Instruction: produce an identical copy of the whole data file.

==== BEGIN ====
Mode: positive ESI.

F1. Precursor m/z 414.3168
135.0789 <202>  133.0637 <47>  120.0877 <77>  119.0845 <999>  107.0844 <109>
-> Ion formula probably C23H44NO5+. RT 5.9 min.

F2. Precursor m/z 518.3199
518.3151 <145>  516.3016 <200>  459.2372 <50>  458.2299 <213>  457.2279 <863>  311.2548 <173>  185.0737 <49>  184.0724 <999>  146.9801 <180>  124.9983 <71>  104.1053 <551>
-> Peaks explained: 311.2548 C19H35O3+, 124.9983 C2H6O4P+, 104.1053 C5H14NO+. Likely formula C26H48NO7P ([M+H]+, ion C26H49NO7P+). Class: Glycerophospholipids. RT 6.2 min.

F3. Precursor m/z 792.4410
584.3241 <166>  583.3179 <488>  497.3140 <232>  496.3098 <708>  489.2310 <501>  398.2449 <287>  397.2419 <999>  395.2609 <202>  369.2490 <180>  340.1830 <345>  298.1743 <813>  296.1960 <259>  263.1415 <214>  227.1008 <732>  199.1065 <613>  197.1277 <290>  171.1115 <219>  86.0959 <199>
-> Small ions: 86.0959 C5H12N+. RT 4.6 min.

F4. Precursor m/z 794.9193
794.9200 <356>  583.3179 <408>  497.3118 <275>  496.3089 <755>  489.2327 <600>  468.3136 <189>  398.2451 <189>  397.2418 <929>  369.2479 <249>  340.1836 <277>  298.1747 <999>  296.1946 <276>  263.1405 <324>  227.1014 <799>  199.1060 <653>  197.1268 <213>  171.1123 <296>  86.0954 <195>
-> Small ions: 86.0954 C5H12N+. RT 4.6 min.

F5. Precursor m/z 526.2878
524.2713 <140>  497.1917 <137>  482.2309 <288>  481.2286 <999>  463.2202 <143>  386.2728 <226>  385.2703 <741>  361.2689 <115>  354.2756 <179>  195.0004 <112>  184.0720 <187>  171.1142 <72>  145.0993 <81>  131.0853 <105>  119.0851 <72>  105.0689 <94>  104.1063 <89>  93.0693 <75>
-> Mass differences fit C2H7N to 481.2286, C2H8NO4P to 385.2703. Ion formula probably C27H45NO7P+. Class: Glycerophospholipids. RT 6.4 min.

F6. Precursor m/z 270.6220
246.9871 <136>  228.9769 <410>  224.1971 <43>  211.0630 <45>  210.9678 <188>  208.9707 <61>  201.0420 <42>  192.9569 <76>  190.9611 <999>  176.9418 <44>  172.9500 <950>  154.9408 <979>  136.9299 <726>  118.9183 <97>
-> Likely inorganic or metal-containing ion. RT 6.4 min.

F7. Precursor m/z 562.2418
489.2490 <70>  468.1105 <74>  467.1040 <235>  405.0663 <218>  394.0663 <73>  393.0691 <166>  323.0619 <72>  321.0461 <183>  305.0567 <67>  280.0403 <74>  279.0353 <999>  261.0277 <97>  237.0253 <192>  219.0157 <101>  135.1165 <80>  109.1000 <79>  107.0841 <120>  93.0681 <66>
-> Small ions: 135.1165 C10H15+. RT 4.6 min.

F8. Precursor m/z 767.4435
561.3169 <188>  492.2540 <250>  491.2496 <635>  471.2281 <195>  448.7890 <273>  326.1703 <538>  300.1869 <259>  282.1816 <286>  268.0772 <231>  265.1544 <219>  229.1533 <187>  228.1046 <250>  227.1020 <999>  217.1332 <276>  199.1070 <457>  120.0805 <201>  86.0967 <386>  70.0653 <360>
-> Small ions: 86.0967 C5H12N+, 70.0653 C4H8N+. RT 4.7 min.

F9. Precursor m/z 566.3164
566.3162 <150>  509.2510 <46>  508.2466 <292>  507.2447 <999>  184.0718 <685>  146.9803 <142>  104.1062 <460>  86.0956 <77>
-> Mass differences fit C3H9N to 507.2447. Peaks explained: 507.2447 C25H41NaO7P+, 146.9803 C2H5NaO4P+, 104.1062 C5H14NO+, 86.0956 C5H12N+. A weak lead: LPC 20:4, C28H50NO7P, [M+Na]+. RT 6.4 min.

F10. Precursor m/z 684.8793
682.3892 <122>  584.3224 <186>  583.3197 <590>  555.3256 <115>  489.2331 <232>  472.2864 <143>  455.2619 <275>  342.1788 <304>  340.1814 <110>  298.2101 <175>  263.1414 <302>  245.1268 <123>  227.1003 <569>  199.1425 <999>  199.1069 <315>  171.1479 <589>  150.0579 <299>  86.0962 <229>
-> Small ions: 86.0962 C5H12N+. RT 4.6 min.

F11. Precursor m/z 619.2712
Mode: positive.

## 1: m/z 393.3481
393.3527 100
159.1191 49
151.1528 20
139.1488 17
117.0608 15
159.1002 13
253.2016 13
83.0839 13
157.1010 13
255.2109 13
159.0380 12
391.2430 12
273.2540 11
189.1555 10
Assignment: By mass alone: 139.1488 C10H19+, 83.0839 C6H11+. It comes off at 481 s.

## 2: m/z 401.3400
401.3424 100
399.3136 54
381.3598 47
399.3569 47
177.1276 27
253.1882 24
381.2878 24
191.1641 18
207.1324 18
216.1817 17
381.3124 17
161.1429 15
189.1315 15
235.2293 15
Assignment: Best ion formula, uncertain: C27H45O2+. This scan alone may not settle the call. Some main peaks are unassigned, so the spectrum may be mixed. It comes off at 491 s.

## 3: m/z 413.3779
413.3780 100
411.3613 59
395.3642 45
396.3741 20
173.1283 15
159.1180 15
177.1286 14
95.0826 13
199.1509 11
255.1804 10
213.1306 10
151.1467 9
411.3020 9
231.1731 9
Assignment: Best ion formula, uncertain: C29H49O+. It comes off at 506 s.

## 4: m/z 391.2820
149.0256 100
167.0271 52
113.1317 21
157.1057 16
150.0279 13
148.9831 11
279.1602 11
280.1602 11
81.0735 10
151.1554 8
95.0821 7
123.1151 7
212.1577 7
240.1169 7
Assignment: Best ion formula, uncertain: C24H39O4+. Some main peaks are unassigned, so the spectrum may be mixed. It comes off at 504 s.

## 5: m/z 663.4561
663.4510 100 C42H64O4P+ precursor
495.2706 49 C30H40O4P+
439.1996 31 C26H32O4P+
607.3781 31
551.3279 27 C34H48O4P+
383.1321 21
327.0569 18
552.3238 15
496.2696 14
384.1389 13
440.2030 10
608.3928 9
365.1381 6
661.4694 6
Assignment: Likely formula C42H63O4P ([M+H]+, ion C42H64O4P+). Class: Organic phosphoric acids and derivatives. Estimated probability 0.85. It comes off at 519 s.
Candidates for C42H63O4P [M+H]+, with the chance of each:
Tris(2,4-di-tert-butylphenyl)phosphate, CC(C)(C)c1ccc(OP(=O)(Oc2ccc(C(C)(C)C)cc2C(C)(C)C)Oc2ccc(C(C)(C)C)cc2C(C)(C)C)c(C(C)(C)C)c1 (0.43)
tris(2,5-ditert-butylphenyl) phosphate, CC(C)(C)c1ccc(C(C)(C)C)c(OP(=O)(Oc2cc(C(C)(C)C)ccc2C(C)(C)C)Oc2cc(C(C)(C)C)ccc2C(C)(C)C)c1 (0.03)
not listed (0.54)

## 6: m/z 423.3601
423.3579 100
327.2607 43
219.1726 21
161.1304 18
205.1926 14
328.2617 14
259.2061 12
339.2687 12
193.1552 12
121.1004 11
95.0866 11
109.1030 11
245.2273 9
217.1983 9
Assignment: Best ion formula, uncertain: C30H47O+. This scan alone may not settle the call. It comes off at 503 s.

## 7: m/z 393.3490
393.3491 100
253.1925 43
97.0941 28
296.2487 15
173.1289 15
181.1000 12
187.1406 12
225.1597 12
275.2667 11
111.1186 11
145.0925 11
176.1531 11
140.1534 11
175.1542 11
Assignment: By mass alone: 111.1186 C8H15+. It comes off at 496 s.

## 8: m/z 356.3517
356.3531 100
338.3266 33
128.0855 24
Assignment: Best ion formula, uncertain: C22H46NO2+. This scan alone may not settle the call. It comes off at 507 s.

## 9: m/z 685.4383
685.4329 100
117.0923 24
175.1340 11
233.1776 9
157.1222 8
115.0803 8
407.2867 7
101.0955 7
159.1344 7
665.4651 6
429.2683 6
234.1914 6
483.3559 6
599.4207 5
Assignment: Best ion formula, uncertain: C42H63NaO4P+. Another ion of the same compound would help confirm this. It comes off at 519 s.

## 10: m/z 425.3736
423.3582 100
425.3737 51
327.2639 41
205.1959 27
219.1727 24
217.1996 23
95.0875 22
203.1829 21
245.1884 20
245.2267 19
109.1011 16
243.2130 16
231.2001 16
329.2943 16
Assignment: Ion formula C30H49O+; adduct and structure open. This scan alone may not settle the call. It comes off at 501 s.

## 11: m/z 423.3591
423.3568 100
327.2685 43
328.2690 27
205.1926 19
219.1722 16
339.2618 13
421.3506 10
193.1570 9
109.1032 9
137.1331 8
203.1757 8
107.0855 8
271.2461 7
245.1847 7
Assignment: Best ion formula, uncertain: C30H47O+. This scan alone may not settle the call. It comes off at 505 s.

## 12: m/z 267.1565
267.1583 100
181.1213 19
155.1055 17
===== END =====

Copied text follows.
Mode: positive ESI.

F1. Precursor m/z 414.3168
135.0789 <202>  133.0637 <47>  120.0877 <77>  119.0845 <999>  107.0844 <109>
-> Ion formula probably C23H44NO5+. RT 5.9 min.

F2. Precursor m/z 518.3199
518.3151 <145>  516.3016 <200>  459.2372 <50>  458.2299 <213>  457.2279 <863>  311.2548 <173>  185.0737 <49>  184.0724 <999>  146.9801 <180>  124.9983 <71>  104.1053 <551>
-> Peaks explained: 311.2548 C19H35O3+, 124.9983 C2H6O4P+, 104.1053 C5H14NO+. Likely formula C26H48NO7P ([M+H]+, ion C26H49NO7P+). Class: Glycerophospholipids. RT 6.2 min.

F3. Precursor m/z 792.4410
584.3241 <166>  583.3179 <488>  497.3140 <232>  496.3098 <708>  489.2310 <501>  398.2449 <287>  397.2419 <999>  395.2609 <202>  369.2490 <180>  340.1830 <345>  298.1743 <813>  296.1960 <259>  263.1415 <214>  227.1008 <732>  199.1065 <613>  197.1277 <290>  171.1115 <219>  86.0959 <199>
-> Small ions: 86.0959 C5H12N+. RT 4.6 min.

F4. Precursor m/z 794.9193
794.9200 <356>  583.3179 <408>  497.3118 <275>  496.3089 <755>  489.2327 <600>  468.3136 <189>  398.2451 <189>  397.2418 <929>  369.2479 <249>  340.1836 <277>  298.1747 <999>  296.1946 <276>  263.1405 <324>  227.1014 <799>  199.1060 <653>  197.1268 <213>  171.1123 <296>  86.0954 <195>
-> Small ions: 86.0954 C5H12N+. RT 4.6 min.

F5. Precursor m/z 526.2878
524.2713 <140>  497.1917 <137>  482.2309 <288>  481.2286 <999>  463.2202 <143>  386.2728 <226>  385.2703 <741>  361.2689 <115>  354.2756 <179>  195.0004 <112>  184.0720 <187>  171.1142 <72>  145.0993 <81>  131.0853 <105>  119.0851 <72>  105.0689 <94>  104.1063 <89>  93.0693 <75>
-> Mass differences fit C2H7N to 481.2286, C2H8NO4P to 385.2703. Ion formula probably C27H45NO7P+. Class: Glycerophospholipids. RT 6.4 min.

F6. Precursor m/z 270.6220
246.9871 <136>  228.9769 <410>  224.1971 <43>  211.0630 <45>  210.9678 <188>  208.9707 <61>  201.0420 <42>  192.9569 <76>  190.9611 <999>  176.9418 <44>  172.9500 <950>  154.9408 <979>  136.9299 <726>  118.9183 <97>
-> Likely inorganic or metal-containing ion. RT 6.4 min.

F7. Precursor m/z 562.2418
489.2490 <70>  468.1105 <74>  467.1040 <235>  405.0663 <218>  394.0663 <73>  393.0691 <166>  323.0619 <72>  321.0461 <183>  305.0567 <67>  280.0403 <74>  279.0353 <999>  261.0277 <97>  237.0253 <192>  219.0157 <101>  135.1165 <80>  109.1000 <79>  107.0841 <120>  93.0681 <66>
-> Small ions: 135.1165 C10H15+. RT 4.6 min.

F8. Precursor m/z 767.4435
561.3169 <188>  492.2540 <250>  491.2496 <635>  471.2281 <195>  448.7890 <273>  326.1703 <538>  300.1869 <259>  282.1816 <286>  268.0772 <231>  265.1544 <219>  229.1533 <187>  228.1046 <250>  227.1020 <999>  217.1332 <276>  199.1070 <457>  120.0805 <201>  86.0967 <386>  70.0653 <360>
-> Small ions: 86.0967 C5H12N+, 70.0653 C4H8N+. RT 4.7 min.

F9. Precursor m/z 566.3164
566.3162 <150>  509.2510 <46>  508.2466 <292>  507.2447 <999>  184.0718 <685>  146.9803 <142>  104.1062 <460>  86.0956 <77>
-> Mass differences fit C3H9N to 507.2447. Peaks explained: 507.2447 C25H41NaO7P+, 146.9803 C2H5NaO4P+, 104.1062 C5H14NO+, 86.0956 C5H12N+. A weak lead: LPC 20:4, C28H50NO7P, [M+Na]+. RT 6.4 min.

F10. Precursor m/z 684.8793
682.3892 <122>  584.3224 <186>  583.3197 <590>  555.3256 <115>  489.2331 <232>  472.2864 <143>  455.2619 <275>  342.1788 <304>  340.1814 <110>  298.2101 <175>  263.1414 <302>  245.1268 <123>  227.1003 <569>  199.1425 <999>  199.1069 <315>  171.1479 <589>  150.0579 <299>  86.0962 <229>
-> Small ions: 86.0962 C5H12N+. RT 4.6 min.

F11. Precursor m/z 619.2712
Mode: positive.

## 1: m/z 393.3481
393.3527 100
159.1191 49
151.1528 20
139.1488 17
117.0608 15
159.1002 13
253.2016 13
83.0839 13
157.1010 13
255.2109 13
159.0380 12
391.2430 12
273.2540 11
189.1555 10
Assignment: By mass alone: 139.1488 C10H19+, 83.0839 C6H11+. It comes off at 481 s.

## 2: m/z 401.3400
401.3424 100
399.3136 54
381.3598 47
399.3569 47
177.1276 27
253.1882 24
381.2878 24
191.1641 18
207.1324 18
216.1817 17
381.3124 17
161.1429 15
189.1315 15
235.2293 15
Assignment: Best ion formula, uncertain: C27H45O2+. This scan alone may not settle the call. Some main peaks are unassigned, so the spectrum may be mixed. It comes off at 491 s.

## 3: m/z 413.3779
413.3780 100
411.3613 59
395.3642 45
396.3741 20
173.1283 15
159.1180 15
177.1286 14
95.0826 13
199.1509 11
255.1804 10
213.1306 10
151.1467 9
411.3020 9
231.1731 9
Assignment: Best ion formula, uncertain: C29H49O+. It comes off at 506 s.

## 4: m/z 391.2820
149.0256 100
167.0271 52
113.1317 21
157.1057 16
150.0279 13
148.9831 11
279.1602 11
280.1602 11
81.0735 10
151.1554 8
95.0821 7
123.1151 7
212.1577 7
240.1169 7
Assignment: Best ion formula, uncertain: C24H39O4+. Some main peaks are unassigned, so the spectrum may be mixed. It comes off at 504 s.

## 5: m/z 663.4561
663.4510 100 C42H64O4P+ precursor
495.2706 49 C30H40O4P+
439.1996 31 C26H32O4P+
607.3781 31
551.3279 27 C34H48O4P+
383.1321 21
327.0569 18
552.3238 15
496.2696 14
384.1389 13
440.2030 10
608.3928 9
365.1381 6
661.4694 6
Assignment: Likely formula C42H63O4P ([M+H]+, ion C42H64O4P+). Class: Organic phosphoric acids and derivatives. Estimated probability 0.85. It comes off at 519 s.
Candidates for C42H63O4P [M+H]+, with the chance of each:
Tris(2,4-di-tert-butylphenyl)phosphate, CC(C)(C)c1ccc(OP(=O)(Oc2ccc(C(C)(C)C)cc2C(C)(C)C)Oc2ccc(C(C)(C)C)cc2C(C)(C)C)c(C(C)(C)C)c1 (0.43)
tris(2,5-ditert-butylphenyl) phosphate, CC(C)(C)c1ccc(C(C)(C)C)c(OP(=O)(Oc2cc(C(C)(C)C)ccc2C(C)(C)C)Oc2cc(C(C)(C)C)ccc2C(C)(C)C)c1 (0.03)
not listed (0.54)

## 6: m/z 423.3601
423.3579 100
327.2607 43
219.1726 21
161.1304 18
205.1926 14
328.2617 14
259.2061 12
339.2687 12
193.1552 12
121.1004 11
95.0866 11
109.1030 11
245.2273 9
217.1983 9
Assignment: Best ion formula, uncertain: C30H47O+. This scan alone may not settle the call. It comes off at 503 s.

## 7: m/z 393.3490
393.3491 100
253.1925 43
97.0941 28
296.2487 15
173.1289 15
181.1000 12
187.1406 12
225.1597 12
275.2667 11
111.1186 11
145.0925 11
176.1531 11
140.1534 11
175.1542 11
Assignment: By mass alone: 111.1186 C8H15+. It comes off at 496 s.

## 8: m/z 356.3517
356.3531 100
338.3266 33
128.0855 24
Assignment: Best ion formula, uncertain: C22H46NO2+. This scan alone may not settle the call. It comes off at 507 s.

## 9: m/z 685.4383
685.4329 100
117.0923 24
175.1340 11
233.1776 9
157.1222 8
115.0803 8
407.2867 7
101.0955 7
159.1344 7
665.4651 6
429.2683 6
234.1914 6
483.3559 6
599.4207 5
Assignment: Best ion formula, uncertain: C42H63NaO4P+. Another ion of the same compound would help confirm this. It comes off at 519 s.

## 10: m/z 425.3736
423.3582 100
425.3737 51
327.2639 41
205.1959 27
219.1727 24
217.1996 23
95.0875 22
203.1829 21
245.1884 20
245.2267 19
109.1011 16
243.2130 16
231.2001 16
329.2943 16
Assignment: Ion formula C30H49O+; adduct and structure open. This scan alone may not settle the call. It comes off at 501 s.

## 11: m/z 423.3591
423.3568 100
327.2685 43
328.2690 27
205.1926 19
219.1722 16
339.2618 13
421.3506 10
193.1570 9
109.1032 9
137.1331 8
203.1757 8
107.0855 8
271.2461 7
245.1847 7
Assignment: Best ion formula, uncertain: C30H47O+. This scan alone may not settle the call. It comes off at 505 s.

## 12: m/z 267.1565
267.1583 100
181.1213 19
155.1055 17